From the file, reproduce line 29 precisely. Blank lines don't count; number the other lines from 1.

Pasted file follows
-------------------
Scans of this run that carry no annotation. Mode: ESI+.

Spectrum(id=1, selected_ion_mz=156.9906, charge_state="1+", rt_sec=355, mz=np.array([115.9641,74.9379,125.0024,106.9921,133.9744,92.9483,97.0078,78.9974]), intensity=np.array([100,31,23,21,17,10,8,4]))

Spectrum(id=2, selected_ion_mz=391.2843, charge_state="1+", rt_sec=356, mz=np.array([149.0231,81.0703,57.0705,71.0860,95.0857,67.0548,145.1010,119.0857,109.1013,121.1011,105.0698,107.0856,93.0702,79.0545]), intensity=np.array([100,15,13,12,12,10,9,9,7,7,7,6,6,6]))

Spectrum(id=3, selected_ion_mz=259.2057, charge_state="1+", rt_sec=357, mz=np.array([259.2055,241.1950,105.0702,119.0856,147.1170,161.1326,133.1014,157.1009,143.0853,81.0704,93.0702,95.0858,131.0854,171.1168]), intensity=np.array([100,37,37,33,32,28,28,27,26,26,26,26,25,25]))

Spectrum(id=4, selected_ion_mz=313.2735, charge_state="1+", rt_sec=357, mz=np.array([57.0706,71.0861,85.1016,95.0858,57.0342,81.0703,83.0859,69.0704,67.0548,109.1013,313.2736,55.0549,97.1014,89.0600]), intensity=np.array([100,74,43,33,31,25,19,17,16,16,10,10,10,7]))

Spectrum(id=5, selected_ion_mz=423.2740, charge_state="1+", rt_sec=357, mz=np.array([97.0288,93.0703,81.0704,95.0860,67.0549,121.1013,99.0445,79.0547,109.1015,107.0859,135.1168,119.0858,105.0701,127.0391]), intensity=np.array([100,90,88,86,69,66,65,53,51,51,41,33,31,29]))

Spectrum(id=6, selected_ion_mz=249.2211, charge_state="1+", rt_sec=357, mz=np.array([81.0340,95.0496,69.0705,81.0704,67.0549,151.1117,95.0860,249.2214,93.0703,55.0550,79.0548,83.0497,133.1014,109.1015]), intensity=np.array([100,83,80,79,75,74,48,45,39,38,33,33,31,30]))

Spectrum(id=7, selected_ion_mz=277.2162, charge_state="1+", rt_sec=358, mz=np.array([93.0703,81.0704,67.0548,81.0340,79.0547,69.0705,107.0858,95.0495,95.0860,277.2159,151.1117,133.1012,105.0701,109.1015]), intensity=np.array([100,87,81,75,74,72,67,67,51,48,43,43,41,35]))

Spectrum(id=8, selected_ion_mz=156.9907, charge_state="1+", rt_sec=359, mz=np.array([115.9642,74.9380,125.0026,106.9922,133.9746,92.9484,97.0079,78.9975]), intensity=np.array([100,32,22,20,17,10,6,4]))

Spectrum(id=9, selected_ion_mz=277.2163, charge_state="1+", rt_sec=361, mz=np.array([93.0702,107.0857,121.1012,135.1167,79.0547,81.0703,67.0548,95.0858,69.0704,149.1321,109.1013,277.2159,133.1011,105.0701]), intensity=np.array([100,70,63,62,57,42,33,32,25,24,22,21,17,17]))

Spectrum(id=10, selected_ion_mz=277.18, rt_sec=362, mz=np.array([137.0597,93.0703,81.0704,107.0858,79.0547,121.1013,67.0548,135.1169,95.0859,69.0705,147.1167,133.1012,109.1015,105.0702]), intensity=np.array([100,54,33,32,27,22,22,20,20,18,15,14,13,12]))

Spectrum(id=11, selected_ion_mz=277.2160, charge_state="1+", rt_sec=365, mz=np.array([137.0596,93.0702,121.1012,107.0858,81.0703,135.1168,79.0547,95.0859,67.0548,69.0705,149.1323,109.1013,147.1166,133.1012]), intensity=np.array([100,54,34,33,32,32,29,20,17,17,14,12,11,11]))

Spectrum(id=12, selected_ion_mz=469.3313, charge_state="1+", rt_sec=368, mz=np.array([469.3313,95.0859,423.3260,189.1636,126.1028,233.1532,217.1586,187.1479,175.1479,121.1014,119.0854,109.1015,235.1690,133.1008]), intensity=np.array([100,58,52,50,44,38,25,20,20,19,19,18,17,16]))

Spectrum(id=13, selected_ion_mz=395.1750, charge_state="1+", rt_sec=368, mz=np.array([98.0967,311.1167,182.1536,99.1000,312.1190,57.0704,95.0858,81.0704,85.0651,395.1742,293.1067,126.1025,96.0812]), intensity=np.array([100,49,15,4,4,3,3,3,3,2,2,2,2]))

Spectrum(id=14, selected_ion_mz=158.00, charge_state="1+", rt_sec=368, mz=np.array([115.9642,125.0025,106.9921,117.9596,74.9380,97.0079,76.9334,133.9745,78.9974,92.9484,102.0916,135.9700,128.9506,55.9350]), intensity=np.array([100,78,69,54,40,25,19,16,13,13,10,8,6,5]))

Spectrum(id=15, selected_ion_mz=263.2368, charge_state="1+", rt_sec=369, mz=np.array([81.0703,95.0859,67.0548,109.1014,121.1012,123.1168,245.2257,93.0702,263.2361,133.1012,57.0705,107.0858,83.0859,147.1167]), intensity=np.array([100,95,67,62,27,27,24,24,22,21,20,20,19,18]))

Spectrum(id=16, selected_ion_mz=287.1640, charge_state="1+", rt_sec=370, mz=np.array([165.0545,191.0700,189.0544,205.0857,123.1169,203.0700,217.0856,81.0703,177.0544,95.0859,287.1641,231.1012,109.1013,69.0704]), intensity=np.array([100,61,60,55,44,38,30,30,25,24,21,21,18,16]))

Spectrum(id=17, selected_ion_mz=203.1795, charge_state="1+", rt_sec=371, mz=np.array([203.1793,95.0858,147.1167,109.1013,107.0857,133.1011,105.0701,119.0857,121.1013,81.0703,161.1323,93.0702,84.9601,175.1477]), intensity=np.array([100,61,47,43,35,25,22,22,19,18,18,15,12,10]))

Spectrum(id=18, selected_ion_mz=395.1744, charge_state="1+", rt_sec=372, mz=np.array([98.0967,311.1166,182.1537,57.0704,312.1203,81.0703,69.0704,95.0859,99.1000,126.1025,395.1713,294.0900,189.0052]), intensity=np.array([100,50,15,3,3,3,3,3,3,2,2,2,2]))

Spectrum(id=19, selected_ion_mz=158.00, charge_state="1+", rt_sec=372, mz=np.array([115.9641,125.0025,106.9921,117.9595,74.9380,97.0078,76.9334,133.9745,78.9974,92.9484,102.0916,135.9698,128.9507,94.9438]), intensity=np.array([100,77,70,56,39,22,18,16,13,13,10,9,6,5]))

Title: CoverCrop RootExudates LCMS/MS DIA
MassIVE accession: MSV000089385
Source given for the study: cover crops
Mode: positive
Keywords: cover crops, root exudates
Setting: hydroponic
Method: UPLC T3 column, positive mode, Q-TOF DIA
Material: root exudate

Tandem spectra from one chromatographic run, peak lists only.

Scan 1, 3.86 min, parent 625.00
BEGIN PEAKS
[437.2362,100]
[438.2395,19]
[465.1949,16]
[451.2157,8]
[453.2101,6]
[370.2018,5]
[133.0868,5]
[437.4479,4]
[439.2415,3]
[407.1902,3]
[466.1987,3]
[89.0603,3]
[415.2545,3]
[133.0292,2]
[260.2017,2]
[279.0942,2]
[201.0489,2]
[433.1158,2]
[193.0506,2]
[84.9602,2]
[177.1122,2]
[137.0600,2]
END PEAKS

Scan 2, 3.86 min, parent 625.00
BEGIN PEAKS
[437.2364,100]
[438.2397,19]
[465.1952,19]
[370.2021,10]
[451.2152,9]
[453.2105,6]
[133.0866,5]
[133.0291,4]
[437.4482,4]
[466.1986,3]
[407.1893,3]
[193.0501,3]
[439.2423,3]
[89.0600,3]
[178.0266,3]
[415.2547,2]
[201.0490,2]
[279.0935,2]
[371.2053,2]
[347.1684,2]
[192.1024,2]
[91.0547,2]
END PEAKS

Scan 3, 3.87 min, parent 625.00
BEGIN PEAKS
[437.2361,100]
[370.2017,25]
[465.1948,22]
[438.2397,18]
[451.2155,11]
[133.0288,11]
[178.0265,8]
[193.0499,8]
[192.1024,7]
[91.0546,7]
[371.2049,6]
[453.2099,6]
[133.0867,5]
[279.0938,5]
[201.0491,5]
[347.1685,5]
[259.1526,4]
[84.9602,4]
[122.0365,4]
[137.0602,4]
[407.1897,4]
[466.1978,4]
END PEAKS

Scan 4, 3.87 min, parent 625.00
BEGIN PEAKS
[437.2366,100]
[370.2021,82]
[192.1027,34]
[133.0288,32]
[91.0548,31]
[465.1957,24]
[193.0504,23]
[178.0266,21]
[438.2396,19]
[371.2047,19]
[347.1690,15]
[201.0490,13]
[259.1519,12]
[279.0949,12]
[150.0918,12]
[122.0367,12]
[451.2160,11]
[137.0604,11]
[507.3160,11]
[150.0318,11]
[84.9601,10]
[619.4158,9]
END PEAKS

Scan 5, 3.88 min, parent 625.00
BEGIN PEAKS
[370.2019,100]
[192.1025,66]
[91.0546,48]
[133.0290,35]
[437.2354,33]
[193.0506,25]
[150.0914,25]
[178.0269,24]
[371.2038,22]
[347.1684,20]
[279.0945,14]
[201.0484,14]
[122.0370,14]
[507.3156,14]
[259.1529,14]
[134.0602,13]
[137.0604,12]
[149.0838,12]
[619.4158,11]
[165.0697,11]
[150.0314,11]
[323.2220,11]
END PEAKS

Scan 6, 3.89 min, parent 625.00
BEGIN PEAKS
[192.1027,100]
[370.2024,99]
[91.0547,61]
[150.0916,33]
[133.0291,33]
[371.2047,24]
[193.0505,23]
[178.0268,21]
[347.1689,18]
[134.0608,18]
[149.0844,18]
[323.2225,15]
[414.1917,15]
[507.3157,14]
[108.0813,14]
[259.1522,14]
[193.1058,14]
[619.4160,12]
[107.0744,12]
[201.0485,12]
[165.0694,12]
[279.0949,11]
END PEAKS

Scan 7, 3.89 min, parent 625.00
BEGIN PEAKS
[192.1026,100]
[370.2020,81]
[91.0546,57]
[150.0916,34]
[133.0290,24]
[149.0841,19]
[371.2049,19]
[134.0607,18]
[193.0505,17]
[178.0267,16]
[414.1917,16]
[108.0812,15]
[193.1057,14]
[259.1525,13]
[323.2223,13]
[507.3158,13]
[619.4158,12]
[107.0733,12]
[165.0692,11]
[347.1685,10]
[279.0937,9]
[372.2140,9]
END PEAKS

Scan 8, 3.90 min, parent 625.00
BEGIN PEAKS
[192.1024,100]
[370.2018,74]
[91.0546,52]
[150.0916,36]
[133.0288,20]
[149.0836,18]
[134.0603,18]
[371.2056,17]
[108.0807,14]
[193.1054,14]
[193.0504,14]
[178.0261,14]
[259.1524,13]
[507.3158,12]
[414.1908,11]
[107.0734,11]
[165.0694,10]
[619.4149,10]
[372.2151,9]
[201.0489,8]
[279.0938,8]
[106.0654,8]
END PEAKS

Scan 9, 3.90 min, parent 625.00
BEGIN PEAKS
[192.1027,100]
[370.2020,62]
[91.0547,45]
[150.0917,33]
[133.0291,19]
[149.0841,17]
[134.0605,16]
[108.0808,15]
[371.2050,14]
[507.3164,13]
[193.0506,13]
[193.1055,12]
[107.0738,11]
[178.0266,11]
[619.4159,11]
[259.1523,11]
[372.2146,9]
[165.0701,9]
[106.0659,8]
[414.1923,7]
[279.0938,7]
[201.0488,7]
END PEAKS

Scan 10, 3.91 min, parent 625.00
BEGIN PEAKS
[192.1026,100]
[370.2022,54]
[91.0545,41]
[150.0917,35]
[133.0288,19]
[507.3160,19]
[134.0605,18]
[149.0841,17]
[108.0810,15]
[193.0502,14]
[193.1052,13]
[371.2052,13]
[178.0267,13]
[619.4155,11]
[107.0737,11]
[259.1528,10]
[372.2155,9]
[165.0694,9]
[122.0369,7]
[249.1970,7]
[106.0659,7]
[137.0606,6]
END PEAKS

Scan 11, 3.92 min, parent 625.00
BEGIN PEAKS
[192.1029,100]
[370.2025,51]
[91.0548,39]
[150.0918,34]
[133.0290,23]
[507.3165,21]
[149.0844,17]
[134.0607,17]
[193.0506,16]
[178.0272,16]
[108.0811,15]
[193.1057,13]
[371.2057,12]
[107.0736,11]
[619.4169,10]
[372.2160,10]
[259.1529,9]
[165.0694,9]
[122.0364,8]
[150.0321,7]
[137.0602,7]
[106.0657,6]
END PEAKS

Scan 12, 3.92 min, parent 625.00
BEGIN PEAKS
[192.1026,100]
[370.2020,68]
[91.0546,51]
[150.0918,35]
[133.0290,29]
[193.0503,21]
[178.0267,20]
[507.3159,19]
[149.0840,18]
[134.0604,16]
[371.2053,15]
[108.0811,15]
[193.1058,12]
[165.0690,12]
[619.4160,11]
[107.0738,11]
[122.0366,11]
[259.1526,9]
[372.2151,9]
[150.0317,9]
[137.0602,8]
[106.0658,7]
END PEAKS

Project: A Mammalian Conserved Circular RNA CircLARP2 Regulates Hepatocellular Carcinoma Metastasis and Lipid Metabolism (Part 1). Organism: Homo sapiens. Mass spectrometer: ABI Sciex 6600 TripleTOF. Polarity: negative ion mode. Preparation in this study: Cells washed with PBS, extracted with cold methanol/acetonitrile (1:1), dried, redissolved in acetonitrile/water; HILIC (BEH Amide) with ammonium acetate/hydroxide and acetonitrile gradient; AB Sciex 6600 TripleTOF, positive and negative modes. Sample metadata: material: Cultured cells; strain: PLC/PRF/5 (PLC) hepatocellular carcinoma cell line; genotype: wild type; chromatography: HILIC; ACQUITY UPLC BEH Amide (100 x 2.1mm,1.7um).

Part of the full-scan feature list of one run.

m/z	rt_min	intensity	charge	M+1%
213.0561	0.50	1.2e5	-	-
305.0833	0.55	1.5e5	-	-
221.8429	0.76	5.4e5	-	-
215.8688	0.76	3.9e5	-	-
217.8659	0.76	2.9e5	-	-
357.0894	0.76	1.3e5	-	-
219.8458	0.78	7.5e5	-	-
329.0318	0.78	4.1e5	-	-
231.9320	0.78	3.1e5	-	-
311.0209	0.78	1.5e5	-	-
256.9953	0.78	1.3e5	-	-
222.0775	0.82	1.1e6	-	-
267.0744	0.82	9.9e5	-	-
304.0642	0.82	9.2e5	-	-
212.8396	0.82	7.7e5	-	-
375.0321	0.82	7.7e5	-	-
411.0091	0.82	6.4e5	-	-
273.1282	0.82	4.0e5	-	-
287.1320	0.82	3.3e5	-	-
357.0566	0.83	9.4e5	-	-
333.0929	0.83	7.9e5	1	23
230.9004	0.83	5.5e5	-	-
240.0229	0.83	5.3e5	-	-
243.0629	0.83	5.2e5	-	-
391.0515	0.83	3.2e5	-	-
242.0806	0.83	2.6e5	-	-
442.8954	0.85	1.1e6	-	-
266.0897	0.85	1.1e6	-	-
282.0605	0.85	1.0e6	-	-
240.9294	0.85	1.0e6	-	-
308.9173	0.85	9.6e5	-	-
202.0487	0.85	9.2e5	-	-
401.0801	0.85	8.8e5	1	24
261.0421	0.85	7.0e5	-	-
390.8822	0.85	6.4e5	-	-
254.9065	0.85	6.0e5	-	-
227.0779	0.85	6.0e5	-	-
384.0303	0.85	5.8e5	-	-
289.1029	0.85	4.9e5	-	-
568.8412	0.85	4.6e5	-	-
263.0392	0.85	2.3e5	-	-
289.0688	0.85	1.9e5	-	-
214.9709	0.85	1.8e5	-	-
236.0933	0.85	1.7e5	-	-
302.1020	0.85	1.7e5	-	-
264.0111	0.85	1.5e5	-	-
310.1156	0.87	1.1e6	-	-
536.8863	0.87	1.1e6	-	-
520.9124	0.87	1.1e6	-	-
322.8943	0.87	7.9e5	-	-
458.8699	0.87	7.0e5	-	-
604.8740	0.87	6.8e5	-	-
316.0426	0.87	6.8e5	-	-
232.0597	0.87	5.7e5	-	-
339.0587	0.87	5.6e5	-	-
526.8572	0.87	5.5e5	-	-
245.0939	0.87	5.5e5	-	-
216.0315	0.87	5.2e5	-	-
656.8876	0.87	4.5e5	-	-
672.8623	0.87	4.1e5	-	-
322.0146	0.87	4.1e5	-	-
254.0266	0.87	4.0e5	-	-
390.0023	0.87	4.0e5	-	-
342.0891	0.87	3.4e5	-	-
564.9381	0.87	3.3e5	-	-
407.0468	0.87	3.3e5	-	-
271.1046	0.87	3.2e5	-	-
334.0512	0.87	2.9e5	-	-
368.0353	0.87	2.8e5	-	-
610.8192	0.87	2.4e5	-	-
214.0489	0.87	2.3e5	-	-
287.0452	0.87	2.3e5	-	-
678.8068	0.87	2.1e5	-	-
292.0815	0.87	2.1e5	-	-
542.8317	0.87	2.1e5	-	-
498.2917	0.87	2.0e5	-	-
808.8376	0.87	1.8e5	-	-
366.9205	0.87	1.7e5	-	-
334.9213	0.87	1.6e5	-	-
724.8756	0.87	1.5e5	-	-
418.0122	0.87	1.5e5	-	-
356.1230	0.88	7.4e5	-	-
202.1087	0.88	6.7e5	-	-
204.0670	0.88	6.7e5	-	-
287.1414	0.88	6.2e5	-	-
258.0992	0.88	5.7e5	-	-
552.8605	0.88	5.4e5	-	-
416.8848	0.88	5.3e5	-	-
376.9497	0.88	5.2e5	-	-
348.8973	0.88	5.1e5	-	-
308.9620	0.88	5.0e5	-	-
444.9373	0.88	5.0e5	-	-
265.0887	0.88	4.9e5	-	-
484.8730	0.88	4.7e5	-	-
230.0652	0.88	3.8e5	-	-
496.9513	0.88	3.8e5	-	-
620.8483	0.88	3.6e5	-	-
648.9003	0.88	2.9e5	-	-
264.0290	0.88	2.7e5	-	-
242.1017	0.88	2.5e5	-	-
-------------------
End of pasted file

Tandem spectra from one chromatographic run, peak lists only.